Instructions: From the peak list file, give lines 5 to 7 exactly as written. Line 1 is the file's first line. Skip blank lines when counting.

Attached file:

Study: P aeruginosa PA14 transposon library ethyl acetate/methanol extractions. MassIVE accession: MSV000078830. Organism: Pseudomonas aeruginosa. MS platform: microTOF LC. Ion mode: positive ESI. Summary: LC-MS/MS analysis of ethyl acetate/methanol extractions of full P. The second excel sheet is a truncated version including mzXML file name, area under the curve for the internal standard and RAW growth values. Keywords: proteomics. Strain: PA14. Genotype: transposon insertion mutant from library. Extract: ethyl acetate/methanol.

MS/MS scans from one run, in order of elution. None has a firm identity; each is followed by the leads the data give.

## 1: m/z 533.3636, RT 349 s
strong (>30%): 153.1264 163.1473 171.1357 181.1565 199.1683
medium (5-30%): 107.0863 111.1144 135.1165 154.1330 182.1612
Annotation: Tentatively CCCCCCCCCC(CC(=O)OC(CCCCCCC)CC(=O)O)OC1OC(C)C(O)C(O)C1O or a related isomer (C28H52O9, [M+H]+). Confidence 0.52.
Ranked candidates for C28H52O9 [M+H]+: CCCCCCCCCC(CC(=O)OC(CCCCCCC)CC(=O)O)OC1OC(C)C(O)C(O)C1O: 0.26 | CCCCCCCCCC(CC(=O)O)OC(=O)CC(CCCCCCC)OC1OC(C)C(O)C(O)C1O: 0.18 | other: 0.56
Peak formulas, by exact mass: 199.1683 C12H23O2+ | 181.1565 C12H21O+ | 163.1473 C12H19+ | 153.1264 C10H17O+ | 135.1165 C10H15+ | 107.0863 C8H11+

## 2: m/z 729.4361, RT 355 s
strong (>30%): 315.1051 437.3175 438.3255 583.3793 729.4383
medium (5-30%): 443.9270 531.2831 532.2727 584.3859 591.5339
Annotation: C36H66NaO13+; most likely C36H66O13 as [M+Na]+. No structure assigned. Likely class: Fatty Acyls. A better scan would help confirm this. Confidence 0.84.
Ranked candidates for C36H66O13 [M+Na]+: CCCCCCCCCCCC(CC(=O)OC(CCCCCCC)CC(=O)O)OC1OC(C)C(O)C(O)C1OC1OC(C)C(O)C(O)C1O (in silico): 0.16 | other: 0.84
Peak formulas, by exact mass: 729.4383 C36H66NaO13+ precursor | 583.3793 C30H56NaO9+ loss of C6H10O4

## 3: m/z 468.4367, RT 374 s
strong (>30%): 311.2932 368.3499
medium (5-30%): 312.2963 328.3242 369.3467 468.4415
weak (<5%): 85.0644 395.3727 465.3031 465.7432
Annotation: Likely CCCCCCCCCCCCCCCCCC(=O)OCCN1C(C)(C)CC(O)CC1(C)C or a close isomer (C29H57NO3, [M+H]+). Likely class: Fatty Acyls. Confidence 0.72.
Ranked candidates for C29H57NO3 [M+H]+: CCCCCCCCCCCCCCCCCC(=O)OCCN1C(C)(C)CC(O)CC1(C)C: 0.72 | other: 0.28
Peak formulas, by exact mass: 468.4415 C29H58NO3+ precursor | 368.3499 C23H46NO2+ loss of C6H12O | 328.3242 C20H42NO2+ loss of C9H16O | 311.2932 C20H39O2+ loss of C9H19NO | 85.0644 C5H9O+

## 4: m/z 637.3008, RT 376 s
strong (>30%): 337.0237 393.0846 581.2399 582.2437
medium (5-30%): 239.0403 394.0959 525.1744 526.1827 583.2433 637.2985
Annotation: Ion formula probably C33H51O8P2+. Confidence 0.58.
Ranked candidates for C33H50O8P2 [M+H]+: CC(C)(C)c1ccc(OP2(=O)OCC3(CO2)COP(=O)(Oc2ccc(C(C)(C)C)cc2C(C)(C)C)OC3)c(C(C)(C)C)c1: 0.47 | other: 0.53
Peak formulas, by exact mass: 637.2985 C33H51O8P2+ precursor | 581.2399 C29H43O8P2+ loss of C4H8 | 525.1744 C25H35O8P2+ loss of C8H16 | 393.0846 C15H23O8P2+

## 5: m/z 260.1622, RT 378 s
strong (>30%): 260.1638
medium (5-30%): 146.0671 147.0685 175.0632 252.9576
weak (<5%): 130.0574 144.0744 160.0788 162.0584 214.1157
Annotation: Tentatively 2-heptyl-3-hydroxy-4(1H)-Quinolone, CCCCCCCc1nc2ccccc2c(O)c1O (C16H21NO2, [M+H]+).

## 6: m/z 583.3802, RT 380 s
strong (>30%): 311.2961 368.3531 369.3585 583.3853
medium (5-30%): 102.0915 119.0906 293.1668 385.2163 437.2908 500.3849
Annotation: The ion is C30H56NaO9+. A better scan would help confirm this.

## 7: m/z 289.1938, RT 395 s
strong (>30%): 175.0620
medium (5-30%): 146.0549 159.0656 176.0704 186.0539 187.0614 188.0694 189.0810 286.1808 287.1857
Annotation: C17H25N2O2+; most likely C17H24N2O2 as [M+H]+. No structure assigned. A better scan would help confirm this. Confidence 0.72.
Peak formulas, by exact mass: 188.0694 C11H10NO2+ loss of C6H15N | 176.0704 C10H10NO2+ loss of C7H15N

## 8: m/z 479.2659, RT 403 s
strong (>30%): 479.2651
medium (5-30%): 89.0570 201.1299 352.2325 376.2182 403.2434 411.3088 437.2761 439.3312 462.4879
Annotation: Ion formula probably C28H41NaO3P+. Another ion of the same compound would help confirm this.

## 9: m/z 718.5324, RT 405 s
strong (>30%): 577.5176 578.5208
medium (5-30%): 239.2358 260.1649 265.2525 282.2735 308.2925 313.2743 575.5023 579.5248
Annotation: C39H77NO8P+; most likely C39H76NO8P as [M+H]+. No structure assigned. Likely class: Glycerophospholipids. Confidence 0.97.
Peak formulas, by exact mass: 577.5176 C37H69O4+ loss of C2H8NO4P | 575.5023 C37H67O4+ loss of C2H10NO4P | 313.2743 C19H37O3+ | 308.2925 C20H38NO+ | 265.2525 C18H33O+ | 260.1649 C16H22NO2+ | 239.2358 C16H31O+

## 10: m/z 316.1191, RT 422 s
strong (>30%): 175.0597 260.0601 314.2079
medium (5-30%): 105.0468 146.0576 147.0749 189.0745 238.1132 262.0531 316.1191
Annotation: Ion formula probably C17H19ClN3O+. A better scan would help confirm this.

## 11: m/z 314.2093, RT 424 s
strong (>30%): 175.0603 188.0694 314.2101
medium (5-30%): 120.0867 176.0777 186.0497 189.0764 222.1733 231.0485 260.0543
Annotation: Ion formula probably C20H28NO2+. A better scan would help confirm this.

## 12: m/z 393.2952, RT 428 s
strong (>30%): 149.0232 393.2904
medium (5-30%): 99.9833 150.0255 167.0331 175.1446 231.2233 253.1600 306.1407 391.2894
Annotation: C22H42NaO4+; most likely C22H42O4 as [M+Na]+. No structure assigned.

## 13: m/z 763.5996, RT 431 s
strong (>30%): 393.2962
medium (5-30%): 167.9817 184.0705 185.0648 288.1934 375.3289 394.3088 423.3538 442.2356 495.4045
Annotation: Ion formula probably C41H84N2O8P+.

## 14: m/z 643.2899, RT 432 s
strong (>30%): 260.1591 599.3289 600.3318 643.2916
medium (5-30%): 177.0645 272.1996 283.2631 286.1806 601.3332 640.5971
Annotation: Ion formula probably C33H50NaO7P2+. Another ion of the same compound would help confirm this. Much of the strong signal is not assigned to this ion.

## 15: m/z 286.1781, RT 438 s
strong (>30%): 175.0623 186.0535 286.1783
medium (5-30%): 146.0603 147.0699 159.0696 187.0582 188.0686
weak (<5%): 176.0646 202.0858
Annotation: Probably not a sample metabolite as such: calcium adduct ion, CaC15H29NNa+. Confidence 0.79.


medium (5-30%): 107.0863 111.1144 135.1165 154.1330 182.1612
Annotation: Tentatively CCCCCCCCCC(CC(=O)OC(CCCCCCC)CC(=O)O)OC1OC(C)C(O)C(O)C1O or a related isomer (C28H52O9, [M+H]+). Confidence 0.52.
Ranked candidates for C28H52O9 [M+H]+: CCCCCCCCCC(CC(=O)OC(CCCCCCC)CC(=O)O)OC1OC(C)C(O)C(O)C1O: 0.26 | CCCCCCCCCC(CC(=O)O)OC(=O)CC(CCCCCCC)OC1OC(C)C(O)C(O)C1O: 0.18 | other: 0.56